Saturday, December 05, 2009

The trenchéd waters run from sky to sky

The latest New York Review has arrived and it includes a critical article on Jane Campion's film Bright Star by Christopher Ricks.  The problem with the film for Ricks is that it tries to illustrate Keats's poems - he sees this as ridiculous and as unnecessary as adding perfume or sound effects.  Keats's imagination and his words alone are able to create the most vivid imagery.  To assist his argument Ricks quotes some lines about Tennyson which I thought worth recording here (from William Allingham's diary):

"As to visualising," he said, "I often see the most magnificent landscapes."
"In dreams?"
"Yes, and on closing my eyes. To-day when I lay down I saw a line of huge wonderful cliffs rising out of a great sweep of forest — finer than anything in nature."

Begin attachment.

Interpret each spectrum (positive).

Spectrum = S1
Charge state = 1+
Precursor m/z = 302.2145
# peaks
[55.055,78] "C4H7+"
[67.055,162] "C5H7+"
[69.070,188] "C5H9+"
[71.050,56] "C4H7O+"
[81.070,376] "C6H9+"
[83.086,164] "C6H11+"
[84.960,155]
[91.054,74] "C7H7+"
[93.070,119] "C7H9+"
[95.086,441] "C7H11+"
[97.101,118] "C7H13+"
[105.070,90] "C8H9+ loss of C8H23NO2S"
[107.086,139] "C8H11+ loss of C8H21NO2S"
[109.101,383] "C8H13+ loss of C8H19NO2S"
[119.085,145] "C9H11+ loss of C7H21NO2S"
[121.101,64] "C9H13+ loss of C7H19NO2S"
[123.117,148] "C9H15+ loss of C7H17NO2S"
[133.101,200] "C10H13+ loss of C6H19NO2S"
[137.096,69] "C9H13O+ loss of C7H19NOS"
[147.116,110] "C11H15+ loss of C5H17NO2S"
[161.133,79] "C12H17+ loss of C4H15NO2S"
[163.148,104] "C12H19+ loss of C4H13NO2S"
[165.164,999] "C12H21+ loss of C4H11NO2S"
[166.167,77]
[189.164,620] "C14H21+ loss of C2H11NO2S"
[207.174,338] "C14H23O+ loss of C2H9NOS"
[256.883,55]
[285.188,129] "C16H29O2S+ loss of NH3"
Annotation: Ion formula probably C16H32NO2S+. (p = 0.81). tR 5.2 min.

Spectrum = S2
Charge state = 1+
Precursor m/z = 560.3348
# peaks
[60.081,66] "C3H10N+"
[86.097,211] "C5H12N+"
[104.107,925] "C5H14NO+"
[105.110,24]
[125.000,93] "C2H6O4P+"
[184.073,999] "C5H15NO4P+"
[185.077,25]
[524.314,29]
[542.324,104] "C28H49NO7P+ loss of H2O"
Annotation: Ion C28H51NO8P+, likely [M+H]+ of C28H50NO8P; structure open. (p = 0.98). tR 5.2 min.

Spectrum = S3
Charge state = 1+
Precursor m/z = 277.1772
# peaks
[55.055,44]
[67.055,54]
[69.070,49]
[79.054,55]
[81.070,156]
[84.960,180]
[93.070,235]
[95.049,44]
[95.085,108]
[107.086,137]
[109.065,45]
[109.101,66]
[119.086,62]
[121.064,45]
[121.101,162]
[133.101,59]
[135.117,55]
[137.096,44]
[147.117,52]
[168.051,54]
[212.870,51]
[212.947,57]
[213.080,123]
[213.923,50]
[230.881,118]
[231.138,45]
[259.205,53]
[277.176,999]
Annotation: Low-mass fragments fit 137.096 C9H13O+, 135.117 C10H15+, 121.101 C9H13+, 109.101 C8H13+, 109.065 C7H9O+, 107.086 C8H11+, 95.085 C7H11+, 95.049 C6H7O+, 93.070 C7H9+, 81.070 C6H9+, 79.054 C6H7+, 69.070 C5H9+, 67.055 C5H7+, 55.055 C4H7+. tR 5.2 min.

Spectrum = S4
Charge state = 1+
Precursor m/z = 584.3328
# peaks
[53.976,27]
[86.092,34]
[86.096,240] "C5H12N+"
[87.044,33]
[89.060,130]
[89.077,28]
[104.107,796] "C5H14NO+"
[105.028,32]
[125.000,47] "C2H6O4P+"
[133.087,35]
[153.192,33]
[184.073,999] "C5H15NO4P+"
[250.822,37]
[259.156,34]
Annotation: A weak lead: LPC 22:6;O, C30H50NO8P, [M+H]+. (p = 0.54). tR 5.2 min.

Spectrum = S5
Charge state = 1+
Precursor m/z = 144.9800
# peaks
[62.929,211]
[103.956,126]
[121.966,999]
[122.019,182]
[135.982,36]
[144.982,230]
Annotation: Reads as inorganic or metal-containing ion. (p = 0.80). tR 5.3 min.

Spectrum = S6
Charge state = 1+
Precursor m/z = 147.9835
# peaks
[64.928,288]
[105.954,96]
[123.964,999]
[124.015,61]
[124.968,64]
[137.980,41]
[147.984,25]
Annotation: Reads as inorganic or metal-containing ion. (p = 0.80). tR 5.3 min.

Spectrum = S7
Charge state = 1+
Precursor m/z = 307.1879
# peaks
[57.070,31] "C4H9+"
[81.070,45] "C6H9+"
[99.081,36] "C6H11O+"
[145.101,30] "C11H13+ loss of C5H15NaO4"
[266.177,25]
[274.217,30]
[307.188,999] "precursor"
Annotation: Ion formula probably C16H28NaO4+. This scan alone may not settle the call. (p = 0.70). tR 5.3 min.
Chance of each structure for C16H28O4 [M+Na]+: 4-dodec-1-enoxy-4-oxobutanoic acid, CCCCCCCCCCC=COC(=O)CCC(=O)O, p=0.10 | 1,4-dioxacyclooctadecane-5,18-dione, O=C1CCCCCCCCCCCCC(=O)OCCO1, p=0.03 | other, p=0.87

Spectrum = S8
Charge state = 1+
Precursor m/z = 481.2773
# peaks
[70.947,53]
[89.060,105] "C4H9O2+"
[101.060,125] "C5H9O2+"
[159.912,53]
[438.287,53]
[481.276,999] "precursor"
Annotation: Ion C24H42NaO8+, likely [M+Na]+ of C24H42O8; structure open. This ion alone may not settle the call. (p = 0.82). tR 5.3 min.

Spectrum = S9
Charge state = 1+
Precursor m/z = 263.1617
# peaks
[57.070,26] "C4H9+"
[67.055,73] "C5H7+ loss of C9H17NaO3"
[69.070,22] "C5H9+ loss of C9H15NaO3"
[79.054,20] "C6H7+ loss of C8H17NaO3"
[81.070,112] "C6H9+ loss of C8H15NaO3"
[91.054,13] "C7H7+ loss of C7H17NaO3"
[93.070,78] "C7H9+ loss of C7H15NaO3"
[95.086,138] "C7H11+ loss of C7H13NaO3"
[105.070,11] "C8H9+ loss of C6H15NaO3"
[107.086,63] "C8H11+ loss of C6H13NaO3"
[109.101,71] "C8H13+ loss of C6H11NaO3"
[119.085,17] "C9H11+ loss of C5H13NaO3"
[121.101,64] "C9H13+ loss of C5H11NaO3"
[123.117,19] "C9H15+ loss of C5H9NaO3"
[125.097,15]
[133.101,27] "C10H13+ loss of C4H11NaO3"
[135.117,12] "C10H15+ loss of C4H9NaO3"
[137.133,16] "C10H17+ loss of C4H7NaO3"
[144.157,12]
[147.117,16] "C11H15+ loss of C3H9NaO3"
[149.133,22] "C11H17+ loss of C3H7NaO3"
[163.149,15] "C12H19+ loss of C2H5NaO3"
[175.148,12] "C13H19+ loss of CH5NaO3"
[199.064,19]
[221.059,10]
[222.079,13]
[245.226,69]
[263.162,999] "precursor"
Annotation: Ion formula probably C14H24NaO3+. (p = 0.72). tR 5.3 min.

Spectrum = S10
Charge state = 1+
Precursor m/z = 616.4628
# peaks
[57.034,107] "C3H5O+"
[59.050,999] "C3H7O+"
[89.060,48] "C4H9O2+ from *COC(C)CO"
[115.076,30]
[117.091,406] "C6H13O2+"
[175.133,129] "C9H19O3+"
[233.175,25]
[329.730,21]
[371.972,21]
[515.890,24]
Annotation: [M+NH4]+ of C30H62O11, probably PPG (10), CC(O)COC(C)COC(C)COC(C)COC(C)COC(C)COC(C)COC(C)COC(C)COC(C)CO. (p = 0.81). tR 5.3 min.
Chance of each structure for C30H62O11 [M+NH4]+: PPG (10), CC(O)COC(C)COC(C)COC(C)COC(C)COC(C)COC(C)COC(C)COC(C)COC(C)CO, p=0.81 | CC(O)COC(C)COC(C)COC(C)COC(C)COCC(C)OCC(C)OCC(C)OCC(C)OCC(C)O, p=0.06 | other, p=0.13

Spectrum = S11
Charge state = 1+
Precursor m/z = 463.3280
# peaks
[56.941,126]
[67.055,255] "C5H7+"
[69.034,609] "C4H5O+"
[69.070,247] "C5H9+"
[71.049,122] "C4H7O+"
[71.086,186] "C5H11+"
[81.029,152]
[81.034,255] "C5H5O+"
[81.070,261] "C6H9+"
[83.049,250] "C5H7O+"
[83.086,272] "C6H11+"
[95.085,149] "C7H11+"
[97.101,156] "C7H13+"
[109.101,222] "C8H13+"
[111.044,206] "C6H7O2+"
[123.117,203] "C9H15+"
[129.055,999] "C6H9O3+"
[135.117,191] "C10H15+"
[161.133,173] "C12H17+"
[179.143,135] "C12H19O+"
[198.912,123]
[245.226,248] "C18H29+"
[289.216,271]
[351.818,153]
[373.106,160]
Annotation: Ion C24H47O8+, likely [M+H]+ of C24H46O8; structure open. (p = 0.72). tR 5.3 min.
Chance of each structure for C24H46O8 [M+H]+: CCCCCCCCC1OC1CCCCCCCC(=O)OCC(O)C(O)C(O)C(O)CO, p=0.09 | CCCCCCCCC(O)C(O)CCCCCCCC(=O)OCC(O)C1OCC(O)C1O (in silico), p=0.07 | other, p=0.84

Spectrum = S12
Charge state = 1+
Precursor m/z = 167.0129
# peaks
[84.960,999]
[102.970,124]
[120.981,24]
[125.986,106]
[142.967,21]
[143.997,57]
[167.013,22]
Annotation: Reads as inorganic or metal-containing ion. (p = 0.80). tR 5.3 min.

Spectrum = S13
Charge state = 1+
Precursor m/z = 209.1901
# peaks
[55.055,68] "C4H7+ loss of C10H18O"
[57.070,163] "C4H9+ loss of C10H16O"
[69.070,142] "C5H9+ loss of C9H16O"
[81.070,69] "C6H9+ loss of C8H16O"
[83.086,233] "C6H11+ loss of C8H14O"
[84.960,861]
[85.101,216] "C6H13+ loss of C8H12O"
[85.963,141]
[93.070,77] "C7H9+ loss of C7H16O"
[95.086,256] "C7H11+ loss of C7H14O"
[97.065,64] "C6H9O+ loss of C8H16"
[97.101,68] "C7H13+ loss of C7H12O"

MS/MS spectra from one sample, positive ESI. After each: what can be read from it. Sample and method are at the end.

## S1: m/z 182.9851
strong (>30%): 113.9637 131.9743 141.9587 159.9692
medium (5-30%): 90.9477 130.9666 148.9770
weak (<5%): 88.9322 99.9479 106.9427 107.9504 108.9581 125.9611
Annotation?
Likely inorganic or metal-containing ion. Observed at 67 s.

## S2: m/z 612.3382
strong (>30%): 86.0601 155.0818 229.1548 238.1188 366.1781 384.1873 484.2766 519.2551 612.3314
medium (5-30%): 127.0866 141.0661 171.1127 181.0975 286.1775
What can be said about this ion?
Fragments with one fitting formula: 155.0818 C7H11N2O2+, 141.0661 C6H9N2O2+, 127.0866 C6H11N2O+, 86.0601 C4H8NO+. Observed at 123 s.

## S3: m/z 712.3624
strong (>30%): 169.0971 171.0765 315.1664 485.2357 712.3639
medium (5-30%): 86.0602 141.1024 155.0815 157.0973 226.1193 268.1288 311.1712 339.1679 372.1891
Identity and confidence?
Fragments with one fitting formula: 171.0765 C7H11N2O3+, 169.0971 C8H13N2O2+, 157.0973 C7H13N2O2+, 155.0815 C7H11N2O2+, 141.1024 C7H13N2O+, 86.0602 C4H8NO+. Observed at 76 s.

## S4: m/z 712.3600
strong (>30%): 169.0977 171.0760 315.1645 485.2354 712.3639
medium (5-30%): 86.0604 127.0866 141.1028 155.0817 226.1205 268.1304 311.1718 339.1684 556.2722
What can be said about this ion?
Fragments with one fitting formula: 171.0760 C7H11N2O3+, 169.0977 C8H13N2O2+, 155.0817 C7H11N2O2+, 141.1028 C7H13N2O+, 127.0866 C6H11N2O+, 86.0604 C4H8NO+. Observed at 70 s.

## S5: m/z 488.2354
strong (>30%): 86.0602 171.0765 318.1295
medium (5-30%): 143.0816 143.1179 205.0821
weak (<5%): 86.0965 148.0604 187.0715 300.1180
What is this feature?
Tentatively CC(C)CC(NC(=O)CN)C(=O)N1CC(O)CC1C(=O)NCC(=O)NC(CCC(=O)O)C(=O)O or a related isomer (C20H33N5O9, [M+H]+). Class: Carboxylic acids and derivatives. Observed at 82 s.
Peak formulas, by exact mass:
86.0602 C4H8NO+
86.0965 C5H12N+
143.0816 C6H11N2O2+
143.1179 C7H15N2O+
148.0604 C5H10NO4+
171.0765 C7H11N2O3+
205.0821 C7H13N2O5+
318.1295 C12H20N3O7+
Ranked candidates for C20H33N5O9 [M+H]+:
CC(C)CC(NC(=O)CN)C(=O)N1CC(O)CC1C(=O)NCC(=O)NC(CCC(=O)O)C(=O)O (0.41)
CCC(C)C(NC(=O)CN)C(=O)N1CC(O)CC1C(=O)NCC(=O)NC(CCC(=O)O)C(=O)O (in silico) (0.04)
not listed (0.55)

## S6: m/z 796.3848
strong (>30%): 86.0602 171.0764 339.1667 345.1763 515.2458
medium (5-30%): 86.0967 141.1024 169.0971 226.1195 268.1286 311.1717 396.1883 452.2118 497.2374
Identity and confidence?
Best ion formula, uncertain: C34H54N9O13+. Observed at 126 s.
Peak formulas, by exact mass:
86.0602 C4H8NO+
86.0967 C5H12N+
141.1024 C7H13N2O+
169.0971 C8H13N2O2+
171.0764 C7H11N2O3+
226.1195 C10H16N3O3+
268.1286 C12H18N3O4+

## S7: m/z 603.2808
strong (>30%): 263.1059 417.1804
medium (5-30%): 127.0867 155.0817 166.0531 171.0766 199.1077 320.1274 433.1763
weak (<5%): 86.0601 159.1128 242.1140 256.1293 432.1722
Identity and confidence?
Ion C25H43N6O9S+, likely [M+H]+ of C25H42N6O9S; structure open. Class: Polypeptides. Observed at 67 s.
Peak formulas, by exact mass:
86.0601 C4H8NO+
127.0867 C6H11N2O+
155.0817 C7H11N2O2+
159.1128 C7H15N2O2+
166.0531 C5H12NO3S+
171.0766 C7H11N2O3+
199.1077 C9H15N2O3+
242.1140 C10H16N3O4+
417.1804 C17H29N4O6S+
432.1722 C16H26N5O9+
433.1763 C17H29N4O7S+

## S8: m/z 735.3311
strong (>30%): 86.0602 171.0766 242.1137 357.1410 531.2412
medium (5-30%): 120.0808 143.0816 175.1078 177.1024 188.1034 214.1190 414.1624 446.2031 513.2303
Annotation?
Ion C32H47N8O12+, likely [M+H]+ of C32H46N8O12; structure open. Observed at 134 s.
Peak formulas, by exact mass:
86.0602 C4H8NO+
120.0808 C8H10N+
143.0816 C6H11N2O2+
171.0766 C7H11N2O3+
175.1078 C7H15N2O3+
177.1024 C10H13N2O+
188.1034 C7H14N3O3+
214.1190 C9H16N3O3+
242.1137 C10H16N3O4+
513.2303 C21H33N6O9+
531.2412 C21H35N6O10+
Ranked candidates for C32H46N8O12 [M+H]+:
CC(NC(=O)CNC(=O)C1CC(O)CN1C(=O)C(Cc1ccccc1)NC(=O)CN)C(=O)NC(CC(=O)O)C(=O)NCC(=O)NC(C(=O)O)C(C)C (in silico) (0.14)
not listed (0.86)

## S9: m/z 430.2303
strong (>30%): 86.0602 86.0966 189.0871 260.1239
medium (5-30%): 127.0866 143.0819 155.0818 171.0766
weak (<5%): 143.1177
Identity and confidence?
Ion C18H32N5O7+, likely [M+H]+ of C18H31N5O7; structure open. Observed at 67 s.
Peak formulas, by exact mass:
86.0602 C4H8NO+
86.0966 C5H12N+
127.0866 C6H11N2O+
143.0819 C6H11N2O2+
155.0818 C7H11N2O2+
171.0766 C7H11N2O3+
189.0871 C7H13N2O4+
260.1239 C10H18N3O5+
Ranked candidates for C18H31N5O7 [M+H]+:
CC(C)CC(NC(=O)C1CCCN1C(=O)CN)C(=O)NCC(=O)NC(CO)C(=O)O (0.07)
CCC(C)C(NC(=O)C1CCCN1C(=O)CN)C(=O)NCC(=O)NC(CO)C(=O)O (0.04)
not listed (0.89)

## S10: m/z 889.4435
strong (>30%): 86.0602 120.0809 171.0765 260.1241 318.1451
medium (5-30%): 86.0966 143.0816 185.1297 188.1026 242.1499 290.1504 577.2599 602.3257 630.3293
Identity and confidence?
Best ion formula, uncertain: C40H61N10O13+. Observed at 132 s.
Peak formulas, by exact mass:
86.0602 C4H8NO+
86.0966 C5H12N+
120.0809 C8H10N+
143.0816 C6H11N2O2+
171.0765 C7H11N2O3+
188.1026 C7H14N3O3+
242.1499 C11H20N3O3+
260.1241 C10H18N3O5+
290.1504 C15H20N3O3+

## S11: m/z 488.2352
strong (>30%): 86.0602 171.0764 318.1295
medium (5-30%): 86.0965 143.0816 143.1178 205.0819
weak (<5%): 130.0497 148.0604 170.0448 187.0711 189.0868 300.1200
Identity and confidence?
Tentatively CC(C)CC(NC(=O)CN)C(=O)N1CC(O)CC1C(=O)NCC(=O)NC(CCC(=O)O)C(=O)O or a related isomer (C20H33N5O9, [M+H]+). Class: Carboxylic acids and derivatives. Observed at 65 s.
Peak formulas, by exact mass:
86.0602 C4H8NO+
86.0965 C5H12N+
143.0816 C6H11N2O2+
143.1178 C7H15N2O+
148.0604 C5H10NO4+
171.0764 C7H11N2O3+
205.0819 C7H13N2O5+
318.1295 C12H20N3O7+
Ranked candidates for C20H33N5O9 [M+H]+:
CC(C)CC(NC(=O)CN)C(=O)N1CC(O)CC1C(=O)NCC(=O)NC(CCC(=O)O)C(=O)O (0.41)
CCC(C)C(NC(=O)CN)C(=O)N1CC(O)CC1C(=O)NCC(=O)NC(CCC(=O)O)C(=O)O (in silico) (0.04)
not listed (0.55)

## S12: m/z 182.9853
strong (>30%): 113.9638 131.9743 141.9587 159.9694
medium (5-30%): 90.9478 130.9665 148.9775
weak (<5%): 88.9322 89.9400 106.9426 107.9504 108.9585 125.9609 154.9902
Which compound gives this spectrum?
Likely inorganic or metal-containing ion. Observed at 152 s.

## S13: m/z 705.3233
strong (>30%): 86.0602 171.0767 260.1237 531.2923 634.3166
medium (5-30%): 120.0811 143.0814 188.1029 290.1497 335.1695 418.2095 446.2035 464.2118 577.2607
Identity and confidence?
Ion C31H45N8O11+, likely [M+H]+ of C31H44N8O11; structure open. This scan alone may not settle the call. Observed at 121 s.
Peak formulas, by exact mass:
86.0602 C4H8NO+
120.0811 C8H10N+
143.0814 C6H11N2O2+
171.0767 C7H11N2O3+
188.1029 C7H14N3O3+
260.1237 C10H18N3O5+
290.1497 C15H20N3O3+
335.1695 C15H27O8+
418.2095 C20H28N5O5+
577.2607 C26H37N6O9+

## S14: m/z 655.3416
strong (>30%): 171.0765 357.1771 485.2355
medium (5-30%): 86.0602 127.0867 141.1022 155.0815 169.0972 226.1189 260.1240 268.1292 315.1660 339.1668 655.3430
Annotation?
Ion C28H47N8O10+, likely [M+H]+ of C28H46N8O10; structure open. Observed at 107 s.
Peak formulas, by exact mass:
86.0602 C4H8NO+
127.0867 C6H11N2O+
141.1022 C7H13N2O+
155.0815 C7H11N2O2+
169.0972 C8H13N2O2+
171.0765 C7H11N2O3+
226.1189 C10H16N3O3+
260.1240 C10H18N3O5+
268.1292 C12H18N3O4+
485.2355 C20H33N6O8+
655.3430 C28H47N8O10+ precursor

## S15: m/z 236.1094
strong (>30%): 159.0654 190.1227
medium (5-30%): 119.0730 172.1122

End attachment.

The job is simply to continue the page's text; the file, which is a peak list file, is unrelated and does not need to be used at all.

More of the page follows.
Other gifts he has, but T. is especially and pre-eminently a landscape-painter in words, a colourist, rich, full and subtle.

I'll end this post with some poetry by Tennyson; the lines below are praised in the final chapter of Francis Turner Palgrave's Landscape in Poetry from Homer to Tennyson: With Many Illustrative Examples (1897). Palgrave says of "the trenchéd waters run from sky to sky" that it illustrates Tennyson's ability to fix a scene, "characteristic of the Lincolnshire Marshland, in a few perfect words." So there's clearly no need here for any accompanying footage to help us visualise the landscape...
Whether the high field on the bushless pike,
Or even a sand-built ridge
Of heapéd hills that mound the sea,
Overblown with murmurs harsh,
Or even a lowly cottage whence we see
Stretch'd wide and wild the waste enormous marsh,
Where from the frequent bridge,
Like emblems of infinity,
The trenchéd waters run from sky to sky...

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